If you’re like us, you’ve been hearing a lot more buzz about doulas lately. in fact, an estimated 6 percent of moms in the U.S. choose to have a doula as part of their childbirth support team—and that number, while relatively small, is growing.
But what exactly is a doula, and what do they do? And how do you know whether you need one? Read on to learn more and decide whether a doula is right for you.
What is a doula?
According to DONA International, a doula is “a trained professional who provides continuous physical, emotional and informational support to their client before, during and shortly after childbirth to help them achieve the healthiest, most satisfying experience possible.”
Birth doulas specialize in guiding pregnant women through labor and birth and the immediate recovery period. They can also help you prepare for childbirth, including putting together your birth plan.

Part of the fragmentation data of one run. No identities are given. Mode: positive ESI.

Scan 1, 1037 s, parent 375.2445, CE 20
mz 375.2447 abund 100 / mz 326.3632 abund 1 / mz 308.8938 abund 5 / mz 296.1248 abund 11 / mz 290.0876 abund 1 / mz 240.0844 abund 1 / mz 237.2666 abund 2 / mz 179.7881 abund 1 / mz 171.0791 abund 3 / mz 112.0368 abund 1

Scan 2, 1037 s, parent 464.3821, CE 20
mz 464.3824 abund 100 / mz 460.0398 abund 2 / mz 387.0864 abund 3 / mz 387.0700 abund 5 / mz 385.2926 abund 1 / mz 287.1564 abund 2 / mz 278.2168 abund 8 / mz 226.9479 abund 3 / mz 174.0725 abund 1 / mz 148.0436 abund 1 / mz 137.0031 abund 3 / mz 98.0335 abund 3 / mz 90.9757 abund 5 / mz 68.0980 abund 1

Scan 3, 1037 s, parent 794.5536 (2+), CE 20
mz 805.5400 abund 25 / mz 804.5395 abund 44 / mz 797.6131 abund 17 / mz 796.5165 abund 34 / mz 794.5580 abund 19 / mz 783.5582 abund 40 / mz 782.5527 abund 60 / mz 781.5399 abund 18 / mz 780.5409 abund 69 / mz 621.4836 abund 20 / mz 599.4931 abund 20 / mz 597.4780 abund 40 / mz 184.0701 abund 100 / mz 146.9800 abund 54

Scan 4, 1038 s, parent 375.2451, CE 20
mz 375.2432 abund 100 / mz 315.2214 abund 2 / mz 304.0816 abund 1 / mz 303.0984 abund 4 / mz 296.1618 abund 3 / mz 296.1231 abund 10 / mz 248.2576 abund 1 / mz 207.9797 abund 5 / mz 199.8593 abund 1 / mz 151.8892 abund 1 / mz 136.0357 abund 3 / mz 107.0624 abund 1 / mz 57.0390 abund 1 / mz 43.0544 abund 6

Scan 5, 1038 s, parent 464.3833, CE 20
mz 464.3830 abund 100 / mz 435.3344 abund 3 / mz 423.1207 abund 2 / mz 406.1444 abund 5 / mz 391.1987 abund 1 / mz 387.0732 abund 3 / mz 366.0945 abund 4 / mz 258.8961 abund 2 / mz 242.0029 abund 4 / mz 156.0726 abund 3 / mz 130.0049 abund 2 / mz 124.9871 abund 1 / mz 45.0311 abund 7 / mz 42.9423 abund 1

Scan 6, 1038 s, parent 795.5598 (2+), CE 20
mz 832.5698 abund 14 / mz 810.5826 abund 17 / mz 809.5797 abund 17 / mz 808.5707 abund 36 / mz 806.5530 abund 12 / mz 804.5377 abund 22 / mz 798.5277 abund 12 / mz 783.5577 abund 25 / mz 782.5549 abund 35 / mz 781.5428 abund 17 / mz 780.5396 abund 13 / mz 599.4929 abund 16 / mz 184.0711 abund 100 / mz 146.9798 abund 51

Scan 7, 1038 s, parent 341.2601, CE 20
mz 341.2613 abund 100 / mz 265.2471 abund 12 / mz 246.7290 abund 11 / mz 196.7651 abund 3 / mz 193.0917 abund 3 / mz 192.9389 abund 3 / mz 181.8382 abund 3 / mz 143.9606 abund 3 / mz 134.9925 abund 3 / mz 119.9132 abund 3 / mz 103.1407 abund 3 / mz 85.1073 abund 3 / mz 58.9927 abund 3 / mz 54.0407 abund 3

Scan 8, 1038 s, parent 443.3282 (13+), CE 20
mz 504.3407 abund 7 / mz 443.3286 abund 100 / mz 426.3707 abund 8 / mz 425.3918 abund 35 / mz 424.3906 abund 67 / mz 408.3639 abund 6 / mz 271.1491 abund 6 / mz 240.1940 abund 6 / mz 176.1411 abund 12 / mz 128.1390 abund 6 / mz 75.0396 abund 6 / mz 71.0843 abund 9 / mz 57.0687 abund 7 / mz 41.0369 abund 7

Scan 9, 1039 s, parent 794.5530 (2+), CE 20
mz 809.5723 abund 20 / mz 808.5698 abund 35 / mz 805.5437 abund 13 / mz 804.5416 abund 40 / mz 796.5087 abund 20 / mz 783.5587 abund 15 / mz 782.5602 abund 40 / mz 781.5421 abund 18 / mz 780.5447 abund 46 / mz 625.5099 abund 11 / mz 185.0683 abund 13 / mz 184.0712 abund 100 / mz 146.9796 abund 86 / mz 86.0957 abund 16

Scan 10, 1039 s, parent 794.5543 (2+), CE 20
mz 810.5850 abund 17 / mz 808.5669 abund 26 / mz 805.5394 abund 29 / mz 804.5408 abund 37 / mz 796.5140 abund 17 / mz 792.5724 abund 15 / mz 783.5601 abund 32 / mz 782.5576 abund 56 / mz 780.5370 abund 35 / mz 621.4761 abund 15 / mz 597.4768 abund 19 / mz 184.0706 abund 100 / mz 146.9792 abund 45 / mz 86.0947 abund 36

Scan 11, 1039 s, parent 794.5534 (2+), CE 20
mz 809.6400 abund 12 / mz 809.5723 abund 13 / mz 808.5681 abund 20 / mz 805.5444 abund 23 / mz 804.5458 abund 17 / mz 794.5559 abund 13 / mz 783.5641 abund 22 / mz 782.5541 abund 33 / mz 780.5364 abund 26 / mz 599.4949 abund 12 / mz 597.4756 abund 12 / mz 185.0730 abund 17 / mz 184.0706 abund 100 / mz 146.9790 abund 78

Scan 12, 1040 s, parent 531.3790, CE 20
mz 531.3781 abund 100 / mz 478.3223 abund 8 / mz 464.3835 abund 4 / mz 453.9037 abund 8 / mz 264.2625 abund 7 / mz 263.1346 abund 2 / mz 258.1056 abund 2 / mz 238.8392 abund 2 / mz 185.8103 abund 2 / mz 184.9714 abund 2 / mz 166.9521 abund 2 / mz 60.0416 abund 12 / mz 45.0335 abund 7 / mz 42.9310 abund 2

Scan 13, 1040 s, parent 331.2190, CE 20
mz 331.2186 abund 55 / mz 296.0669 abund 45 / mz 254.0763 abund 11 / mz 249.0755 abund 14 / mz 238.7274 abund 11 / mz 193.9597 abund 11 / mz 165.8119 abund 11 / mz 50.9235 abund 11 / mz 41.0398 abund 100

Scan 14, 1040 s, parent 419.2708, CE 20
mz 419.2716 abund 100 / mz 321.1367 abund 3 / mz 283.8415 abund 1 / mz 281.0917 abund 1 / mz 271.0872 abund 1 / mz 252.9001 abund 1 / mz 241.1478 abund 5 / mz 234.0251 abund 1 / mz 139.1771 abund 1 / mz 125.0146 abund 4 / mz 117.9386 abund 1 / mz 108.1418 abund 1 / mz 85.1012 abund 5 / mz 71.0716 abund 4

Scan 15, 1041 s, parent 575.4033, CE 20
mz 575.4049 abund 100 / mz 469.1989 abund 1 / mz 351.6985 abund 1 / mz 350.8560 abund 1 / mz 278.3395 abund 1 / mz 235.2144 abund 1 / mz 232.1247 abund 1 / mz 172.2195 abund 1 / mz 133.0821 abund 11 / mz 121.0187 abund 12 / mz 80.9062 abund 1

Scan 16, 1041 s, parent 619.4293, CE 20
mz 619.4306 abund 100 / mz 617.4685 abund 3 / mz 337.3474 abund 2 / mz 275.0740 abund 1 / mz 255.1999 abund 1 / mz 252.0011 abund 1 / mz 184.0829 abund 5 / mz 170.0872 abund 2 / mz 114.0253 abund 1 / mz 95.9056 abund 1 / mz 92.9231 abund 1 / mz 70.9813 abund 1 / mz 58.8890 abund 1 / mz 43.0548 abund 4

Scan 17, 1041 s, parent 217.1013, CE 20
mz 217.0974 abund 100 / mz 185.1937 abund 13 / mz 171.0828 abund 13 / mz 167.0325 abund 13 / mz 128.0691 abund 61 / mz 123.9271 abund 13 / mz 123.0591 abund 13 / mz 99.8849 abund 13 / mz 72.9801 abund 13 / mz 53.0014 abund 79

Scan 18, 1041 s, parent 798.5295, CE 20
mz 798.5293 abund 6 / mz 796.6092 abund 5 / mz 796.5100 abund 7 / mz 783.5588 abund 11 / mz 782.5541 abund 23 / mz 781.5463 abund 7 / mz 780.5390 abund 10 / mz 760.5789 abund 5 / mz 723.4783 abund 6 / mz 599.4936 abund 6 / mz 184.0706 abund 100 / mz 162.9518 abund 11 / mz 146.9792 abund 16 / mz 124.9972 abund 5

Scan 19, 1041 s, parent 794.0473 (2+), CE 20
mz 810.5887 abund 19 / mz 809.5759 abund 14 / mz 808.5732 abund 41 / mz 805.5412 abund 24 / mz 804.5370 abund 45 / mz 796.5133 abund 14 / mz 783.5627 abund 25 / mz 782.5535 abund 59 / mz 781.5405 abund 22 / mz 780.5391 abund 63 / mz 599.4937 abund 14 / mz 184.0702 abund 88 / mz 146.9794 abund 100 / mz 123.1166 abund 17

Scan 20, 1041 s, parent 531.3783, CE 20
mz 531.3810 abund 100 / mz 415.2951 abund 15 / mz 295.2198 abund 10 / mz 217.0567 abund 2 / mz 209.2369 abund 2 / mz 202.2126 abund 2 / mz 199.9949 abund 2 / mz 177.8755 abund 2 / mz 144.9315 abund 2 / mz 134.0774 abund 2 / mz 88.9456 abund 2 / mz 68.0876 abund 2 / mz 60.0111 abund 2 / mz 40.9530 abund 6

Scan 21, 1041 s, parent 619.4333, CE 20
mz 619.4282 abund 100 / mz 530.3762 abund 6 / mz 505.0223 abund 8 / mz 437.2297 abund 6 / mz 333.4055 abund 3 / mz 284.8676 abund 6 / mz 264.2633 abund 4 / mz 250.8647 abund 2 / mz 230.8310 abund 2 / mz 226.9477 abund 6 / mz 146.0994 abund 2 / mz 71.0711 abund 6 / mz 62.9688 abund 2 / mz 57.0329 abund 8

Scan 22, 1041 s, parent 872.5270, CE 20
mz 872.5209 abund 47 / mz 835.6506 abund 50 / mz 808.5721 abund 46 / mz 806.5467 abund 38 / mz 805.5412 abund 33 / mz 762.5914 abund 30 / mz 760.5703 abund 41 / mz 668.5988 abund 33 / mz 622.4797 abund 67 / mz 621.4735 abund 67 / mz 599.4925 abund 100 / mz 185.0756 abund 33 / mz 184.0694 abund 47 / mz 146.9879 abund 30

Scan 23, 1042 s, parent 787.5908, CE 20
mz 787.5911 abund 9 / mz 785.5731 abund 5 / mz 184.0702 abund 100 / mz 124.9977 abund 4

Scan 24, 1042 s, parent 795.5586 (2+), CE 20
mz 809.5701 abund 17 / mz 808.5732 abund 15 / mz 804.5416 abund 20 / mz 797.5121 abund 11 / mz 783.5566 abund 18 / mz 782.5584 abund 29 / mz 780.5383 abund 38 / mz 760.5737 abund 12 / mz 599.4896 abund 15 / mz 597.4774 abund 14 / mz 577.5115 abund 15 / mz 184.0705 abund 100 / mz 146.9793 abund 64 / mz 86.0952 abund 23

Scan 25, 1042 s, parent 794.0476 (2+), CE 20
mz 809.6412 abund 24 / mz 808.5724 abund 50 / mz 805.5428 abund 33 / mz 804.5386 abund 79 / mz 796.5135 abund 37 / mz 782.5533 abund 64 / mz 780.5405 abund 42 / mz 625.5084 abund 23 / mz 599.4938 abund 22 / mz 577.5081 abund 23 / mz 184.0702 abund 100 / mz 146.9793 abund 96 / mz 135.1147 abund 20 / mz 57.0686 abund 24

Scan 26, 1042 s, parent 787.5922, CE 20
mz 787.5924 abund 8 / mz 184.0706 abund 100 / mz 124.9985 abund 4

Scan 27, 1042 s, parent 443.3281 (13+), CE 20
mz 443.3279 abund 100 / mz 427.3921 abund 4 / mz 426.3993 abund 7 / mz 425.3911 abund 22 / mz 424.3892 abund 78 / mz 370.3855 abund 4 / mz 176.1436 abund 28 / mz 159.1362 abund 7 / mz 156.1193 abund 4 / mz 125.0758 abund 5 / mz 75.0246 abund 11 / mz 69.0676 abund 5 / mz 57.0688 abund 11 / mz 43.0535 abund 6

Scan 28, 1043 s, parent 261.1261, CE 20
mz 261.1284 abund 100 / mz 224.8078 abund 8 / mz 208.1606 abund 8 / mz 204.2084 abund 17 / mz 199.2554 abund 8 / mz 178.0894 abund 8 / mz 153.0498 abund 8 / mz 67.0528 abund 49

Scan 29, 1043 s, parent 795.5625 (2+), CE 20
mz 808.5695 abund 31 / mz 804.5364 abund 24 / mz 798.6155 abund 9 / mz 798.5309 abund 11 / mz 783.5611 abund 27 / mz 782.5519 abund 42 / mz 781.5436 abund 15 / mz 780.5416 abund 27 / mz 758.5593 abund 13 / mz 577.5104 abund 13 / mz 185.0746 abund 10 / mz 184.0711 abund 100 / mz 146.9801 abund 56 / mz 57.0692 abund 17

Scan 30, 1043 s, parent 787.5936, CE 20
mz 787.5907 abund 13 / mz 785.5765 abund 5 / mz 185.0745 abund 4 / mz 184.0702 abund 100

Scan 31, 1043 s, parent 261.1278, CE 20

Meanwhile, a doula who tends to you and your little one in the fourth trimester is called (you guessed it!) a postpartum doula. A postpartum doula can provide services such as lactation support and newborn care (bathing, sleeping, etc.). Really, they help your entire family—partner and siblings included!—adjust to life with a new baby.
Some doulas offer the full spectrum of services, which can be nice if you’re looking for consistency.
What are the benefits of having a doula?
Research shows that families do better when a doula is in the mix. For example, moms who use doulas:
- are less likely to ask for pain medicine during childbirth,
- are more likely to try breastfeeding,
- have a lower likelihood of a cesarean birth,
- often see the benefits in their postpartum mental health,
And babies who are born with a doula present have higher scores on health evaluations after birth.